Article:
From Landfill to Energy: Biogas in Santa Fe
San Jose, California is on its way to becoming America’s first zero-waste, energy-independent city. Food and organic solid waste will be diverted from landfills and converted into high-quality compost to be used for local agriculture, as well as methane-rich biogas energy. The biogas facility proposed for this endeavor will be the largest in the country. Located next to a water pollution treatment plant, the biogas energy generated will first be directed to the water pollution plant, and then the utility power grid.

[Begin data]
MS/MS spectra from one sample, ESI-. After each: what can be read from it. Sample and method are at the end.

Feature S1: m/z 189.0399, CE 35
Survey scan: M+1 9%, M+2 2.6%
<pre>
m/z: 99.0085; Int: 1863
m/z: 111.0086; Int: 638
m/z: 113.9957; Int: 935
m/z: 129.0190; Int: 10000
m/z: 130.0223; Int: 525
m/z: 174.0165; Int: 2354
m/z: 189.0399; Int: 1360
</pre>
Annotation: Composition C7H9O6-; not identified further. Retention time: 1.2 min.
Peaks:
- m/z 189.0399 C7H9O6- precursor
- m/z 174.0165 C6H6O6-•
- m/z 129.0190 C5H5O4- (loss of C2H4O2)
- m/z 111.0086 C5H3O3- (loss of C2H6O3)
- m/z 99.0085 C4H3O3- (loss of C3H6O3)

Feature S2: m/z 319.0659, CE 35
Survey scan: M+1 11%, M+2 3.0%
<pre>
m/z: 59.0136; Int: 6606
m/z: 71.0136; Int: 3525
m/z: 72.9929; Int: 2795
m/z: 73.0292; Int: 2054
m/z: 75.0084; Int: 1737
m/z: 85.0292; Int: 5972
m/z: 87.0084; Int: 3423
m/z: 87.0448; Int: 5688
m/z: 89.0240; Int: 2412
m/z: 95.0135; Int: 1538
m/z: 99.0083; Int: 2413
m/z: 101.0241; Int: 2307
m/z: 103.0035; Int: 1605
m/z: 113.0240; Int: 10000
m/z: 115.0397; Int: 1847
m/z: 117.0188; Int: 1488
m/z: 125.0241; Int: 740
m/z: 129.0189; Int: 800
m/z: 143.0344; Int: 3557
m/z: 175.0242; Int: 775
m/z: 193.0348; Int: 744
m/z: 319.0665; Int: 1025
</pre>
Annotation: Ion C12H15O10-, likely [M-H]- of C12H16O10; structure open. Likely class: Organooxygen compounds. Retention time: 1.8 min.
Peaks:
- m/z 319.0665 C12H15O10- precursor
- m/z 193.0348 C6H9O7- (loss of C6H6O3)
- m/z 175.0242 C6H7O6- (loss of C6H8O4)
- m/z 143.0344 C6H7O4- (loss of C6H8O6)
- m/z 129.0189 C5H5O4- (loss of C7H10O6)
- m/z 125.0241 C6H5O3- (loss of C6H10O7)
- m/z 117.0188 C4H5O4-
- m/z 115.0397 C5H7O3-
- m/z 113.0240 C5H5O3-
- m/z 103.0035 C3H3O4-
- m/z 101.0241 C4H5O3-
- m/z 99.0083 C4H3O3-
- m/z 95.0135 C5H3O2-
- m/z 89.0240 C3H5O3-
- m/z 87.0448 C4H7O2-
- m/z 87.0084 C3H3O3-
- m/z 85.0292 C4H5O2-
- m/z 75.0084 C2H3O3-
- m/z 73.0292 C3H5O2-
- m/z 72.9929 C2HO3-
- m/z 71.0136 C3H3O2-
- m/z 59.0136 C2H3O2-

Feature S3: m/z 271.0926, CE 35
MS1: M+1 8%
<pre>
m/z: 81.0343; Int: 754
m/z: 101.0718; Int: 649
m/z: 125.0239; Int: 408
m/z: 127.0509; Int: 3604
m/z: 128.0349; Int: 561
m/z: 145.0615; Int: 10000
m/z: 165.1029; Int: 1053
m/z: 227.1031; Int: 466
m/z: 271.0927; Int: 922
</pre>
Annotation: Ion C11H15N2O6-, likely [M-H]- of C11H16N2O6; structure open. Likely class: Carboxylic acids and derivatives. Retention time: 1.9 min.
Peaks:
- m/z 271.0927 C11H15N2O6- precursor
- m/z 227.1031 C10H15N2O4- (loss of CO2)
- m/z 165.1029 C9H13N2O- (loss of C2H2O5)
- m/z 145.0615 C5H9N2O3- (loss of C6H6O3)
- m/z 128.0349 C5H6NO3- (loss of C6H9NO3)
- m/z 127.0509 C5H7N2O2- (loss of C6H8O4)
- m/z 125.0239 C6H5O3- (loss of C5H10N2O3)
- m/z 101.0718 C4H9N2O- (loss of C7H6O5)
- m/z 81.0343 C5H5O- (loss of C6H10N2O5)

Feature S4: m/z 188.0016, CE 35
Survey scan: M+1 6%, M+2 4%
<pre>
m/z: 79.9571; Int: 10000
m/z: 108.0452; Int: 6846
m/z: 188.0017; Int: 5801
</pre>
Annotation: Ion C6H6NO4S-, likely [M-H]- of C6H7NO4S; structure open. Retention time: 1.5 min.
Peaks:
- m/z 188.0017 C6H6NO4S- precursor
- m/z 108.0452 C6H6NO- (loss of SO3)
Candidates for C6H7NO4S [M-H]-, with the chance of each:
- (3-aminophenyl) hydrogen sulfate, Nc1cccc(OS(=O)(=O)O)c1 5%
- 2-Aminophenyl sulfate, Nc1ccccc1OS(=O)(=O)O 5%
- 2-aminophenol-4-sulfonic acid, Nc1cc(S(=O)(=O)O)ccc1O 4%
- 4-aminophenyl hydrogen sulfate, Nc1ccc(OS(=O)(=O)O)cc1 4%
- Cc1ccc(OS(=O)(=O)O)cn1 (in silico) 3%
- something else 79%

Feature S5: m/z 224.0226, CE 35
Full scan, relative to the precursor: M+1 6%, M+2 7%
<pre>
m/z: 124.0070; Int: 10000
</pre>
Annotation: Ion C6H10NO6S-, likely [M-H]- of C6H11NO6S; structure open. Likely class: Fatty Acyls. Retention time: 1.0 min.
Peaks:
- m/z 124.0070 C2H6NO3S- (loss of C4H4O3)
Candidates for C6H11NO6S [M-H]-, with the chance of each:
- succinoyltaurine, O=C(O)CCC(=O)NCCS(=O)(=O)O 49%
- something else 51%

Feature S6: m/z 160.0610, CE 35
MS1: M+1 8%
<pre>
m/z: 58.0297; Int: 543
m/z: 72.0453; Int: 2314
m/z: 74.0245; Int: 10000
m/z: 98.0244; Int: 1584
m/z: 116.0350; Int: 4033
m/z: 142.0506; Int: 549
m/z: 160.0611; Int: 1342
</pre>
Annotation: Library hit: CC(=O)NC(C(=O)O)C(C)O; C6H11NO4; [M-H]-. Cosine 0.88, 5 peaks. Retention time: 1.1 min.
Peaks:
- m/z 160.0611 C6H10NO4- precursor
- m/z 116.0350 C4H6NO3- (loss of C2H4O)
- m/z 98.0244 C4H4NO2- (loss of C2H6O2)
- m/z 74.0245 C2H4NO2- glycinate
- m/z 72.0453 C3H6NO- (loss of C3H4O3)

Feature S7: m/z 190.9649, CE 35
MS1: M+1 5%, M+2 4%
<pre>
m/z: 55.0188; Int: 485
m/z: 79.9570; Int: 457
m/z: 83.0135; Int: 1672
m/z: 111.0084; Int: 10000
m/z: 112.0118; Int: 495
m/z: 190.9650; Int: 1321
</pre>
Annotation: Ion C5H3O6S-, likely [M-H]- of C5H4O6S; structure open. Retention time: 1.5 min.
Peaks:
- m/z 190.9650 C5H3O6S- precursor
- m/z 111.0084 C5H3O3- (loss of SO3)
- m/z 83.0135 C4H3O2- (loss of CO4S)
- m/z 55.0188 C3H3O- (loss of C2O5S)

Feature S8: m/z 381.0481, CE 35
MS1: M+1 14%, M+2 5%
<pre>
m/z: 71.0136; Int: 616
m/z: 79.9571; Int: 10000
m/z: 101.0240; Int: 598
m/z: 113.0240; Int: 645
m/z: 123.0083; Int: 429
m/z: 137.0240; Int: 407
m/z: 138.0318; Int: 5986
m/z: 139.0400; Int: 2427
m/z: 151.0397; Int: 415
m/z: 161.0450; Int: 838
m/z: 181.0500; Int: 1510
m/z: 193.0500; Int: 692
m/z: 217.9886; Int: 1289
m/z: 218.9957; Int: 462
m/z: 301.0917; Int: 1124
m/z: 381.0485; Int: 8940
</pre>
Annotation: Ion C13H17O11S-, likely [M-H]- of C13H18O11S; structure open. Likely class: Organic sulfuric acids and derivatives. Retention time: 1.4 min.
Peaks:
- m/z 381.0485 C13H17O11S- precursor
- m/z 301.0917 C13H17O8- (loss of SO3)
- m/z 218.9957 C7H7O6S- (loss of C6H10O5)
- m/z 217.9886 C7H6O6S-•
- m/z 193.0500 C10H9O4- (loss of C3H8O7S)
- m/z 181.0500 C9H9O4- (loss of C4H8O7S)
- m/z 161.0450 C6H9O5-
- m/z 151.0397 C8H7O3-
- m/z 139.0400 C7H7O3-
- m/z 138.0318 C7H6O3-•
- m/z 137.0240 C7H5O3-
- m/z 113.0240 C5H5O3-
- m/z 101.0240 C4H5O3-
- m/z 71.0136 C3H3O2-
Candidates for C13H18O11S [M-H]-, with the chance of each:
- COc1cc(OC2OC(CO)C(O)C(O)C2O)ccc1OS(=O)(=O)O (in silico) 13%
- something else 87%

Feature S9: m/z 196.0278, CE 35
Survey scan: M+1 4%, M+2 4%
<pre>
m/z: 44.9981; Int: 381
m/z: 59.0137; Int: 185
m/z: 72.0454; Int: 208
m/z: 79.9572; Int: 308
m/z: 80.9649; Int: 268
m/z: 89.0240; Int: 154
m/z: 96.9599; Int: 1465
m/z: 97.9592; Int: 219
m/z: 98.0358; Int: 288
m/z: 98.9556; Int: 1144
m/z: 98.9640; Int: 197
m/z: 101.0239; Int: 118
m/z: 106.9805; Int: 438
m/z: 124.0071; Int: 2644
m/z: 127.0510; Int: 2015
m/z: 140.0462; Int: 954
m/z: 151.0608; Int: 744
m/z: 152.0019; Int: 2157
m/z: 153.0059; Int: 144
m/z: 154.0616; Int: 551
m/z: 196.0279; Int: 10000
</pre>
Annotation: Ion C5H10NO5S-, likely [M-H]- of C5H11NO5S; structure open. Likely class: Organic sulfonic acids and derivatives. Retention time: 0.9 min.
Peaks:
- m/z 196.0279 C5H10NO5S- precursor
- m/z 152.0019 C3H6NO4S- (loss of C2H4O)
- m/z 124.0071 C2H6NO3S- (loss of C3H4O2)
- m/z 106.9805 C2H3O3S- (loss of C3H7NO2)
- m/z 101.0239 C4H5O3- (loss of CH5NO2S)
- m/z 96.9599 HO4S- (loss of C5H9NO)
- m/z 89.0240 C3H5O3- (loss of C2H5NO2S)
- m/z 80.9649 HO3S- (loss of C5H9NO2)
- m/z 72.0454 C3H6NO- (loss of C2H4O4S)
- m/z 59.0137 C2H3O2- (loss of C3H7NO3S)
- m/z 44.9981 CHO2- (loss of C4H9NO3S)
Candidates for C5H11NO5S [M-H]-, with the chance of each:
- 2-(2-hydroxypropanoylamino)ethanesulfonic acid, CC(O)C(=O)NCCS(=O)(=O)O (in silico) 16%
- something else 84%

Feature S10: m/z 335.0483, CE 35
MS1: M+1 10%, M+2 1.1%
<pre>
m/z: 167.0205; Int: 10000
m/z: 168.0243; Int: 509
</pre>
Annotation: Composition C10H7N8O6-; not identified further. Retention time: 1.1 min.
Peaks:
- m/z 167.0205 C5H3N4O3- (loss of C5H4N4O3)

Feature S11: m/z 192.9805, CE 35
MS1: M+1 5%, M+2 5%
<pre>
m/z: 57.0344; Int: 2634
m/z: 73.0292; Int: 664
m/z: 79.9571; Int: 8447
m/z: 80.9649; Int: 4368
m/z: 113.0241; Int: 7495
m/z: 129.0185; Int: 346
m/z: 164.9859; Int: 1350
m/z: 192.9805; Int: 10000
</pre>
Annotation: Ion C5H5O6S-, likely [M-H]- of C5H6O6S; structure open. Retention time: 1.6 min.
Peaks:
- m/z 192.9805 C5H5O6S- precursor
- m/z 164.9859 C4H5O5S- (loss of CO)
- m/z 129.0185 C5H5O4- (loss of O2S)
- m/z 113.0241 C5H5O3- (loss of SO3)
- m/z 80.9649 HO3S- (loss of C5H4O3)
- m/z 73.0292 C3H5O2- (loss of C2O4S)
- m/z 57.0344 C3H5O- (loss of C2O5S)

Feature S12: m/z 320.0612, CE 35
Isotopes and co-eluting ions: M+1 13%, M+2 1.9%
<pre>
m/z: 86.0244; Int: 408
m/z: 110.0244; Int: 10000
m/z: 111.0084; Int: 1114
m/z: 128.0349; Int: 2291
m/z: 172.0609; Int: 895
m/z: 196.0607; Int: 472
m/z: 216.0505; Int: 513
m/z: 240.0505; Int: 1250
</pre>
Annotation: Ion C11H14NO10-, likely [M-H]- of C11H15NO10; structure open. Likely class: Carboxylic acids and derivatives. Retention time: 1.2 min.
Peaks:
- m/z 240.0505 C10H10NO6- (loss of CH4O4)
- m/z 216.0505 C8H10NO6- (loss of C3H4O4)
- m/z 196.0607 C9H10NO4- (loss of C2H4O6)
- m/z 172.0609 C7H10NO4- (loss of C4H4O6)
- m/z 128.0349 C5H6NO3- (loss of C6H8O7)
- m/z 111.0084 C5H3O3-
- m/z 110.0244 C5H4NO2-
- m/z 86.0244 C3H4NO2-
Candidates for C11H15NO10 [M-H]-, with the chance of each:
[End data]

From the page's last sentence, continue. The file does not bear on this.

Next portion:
Analogous initiatives in Vermont include the “Cow Power” program, which runs generators from cow manure. The program, started in 2004 and coordinated by Central Vermont Public Service, currently consists of six dairy farms throughout central Vermont, which together generate between 0.78-3.5 million kilowatt-hours of electricity each year.
The municipal biogas generator at the Essex Junction Wastewater Treatment facility has produced methane gas from sewer sludge. Since 2003, the plant has generated about 350,000 kwh of electricity per year. The project is supported by the carbon-offset and consulting firm, NativeEnergy.